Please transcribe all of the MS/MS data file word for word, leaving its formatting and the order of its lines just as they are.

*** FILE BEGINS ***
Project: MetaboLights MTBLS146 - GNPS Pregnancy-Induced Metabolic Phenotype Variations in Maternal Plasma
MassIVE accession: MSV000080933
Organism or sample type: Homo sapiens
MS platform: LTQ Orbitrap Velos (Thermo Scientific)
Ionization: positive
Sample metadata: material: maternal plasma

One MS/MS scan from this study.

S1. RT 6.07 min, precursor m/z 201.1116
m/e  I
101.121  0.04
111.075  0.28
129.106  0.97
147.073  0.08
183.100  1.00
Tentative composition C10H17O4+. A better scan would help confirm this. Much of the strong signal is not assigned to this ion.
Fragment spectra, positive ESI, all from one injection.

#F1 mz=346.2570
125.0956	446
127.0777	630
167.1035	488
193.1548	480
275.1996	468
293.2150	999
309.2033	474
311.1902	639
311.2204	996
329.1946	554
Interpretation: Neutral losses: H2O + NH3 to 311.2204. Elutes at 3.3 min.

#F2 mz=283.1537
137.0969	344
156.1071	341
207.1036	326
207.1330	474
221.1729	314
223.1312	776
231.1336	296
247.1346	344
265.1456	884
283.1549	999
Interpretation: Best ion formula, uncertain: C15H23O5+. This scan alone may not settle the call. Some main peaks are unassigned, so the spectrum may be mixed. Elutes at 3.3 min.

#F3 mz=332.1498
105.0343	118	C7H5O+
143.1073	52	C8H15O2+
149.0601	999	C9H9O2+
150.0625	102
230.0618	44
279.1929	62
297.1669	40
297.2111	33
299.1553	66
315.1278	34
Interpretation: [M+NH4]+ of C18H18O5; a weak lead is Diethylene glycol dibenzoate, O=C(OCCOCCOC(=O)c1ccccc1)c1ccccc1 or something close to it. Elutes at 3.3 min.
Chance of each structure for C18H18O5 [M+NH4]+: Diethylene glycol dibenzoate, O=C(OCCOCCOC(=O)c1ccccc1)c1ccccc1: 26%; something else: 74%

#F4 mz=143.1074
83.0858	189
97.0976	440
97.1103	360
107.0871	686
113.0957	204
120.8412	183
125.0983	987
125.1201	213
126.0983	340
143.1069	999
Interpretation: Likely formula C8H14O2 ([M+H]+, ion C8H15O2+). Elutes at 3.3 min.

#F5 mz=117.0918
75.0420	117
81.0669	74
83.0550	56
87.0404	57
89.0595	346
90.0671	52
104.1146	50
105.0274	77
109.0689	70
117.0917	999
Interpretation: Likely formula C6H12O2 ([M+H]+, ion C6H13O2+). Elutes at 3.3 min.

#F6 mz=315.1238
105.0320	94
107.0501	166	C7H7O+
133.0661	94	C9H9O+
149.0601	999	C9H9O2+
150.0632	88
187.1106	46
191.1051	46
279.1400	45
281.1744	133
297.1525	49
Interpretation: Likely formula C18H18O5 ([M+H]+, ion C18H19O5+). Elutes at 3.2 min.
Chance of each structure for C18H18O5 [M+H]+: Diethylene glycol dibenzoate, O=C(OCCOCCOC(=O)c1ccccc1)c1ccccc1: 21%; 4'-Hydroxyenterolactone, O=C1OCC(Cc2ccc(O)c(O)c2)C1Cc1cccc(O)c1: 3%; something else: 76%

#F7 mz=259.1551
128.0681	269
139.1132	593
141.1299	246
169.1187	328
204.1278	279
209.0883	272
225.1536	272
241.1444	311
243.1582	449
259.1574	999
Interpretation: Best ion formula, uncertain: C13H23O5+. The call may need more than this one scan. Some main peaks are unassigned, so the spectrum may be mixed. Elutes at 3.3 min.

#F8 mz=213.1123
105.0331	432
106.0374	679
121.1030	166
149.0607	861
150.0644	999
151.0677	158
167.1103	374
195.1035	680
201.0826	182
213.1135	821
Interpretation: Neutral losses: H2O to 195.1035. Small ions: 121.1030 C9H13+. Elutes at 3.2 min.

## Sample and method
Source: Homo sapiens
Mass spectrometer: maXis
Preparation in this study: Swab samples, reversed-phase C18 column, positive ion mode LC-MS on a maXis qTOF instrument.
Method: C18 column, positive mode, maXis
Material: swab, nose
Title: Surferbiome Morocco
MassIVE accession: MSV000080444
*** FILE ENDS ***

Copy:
Project: MetaboLights MTBLS146 - GNPS Pregnancy-Induced Metabolic Phenotype Variations in Maternal Plasma
MassIVE accession: MSV000080933
Organism or sample type: Homo sapiens
MS platform: LTQ Orbitrap Velos (Thermo Scientific)
Ionization: positive
Sample metadata: material: maternal plasma

One MS/MS scan from this study.

S1. RT 6.07 min, precursor m/z 201.1116
m/e  I
101.121  0.04
111.075  0.28
129.106  0.97
147.073  0.08
183.100  1.00
Tentative composition C10H17O4+. A better scan would help confirm this. Much of the strong signal is not assigned to this ion.
Fragment spectra, positive ESI, all from one injection.

#F1 mz=346.2570
125.0956	446
127.0777	630
167.1035	488
193.1548	480
275.1996	468
293.2150	999
309.2033	474
311.1902	639
311.2204	996
329.1946	554
Interpretation: Neutral losses: H2O + NH3 to 311.2204. Elutes at 3.3 min.

#F2 mz=283.1537
137.0969	344
156.1071	341
207.1036	326
207.1330	474
221.1729	314
223.1312	776
231.1336	296
247.1346	344
265.1456	884
283.1549	999
Interpretation: Best ion formula, uncertain: C15H23O5+. This scan alone may not settle the call. Some main peaks are unassigned, so the spectrum may be mixed. Elutes at 3.3 min.

#F3 mz=332.1498
105.0343	118	C7H5O+
143.1073	52	C8H15O2+
149.0601	999	C9H9O2+
150.0625	102
230.0618	44
279.1929	62
297.1669	40
297.2111	33
299.1553	66
315.1278	34
Interpretation: [M+NH4]+ of C18H18O5; a weak lead is Diethylene glycol dibenzoate, O=C(OCCOCCOC(=O)c1ccccc1)c1ccccc1 or something close to it. Elutes at 3.3 min.
Chance of each structure for C18H18O5 [M+NH4]+: Diethylene glycol dibenzoate, O=C(OCCOCCOC(=O)c1ccccc1)c1ccccc1: 26%; something else: 74%

#F4 mz=143.1074
83.0858	189
97.0976	440
97.1103	360
107.0871	686
113.0957	204
120.8412	183
125.0983	987
125.1201	213
126.0983	340
143.1069	999
Interpretation: Likely formula C8H14O2 ([M+H]+, ion C8H15O2+). Elutes at 3.3 min.

#F5 mz=117.0918
75.0420	117
81.0669	74
83.0550	56
87.0404	57
89.0595	346
90.0671	52
104.1146	50
105.0274	77
109.0689	70
117.0917	999
Interpretation: Likely formula C6H12O2 ([M+H]+, ion C6H13O2+). Elutes at 3.3 min.

#F6 mz=315.1238
105.0320	94
107.0501	166	C7H7O+
133.0661	94	C9H9O+
149.0601	999	C9H9O2+
150.0632	88
187.1106	46
191.1051	46
279.1400	45
281.1744	133
297.1525	49
Interpretation: Likely formula C18H18O5 ([M+H]+, ion C18H19O5+). Elutes at 3.2 min.
Chance of each structure for C18H18O5 [M+H]+: Diethylene glycol dibenzoate, O=C(OCCOCCOC(=O)c1ccccc1)c1ccccc1: 21%; 4'-Hydroxyenterolactone, O=C1OCC(Cc2ccc(O)c(O)c2)C1Cc1cccc(O)c1: 3%; something else: 76%

#F7 mz=259.1551
128.0681	269
139.1132	593
141.1299	246
169.1187	328
204.1278	279
209.0883	272
225.1536	272
241.1444	311
243.1582	449
259.1574	999
Interpretation: Best ion formula, uncertain: C13H23O5+. The call may need more than this one scan. Some main peaks are unassigned, so the spectrum may be mixed. Elutes at 3.3 min.

#F8 mz=213.1123
105.0331	432
106.0374	679
121.1030	166
149.0607	861
150.0644	999
151.0677	158
167.1103	374
195.1035	680
201.0826	182
213.1135	821
Interpretation: Neutral losses: H2O to 195.1035. Small ions: 121.1030 C9H13+. Elutes at 3.2 min.

## Sample and method
Source: Homo sapiens
Mass spectrometer: maXis
Preparation in this study: Swab samples, reversed-phase C18 column, positive ion mode LC-MS on a maXis qTOF instrument.
Method: C18 column, positive mode, maXis
Material: swab, nose
Title: Surferbiome Morocco
MassIVE accession: MSV000080444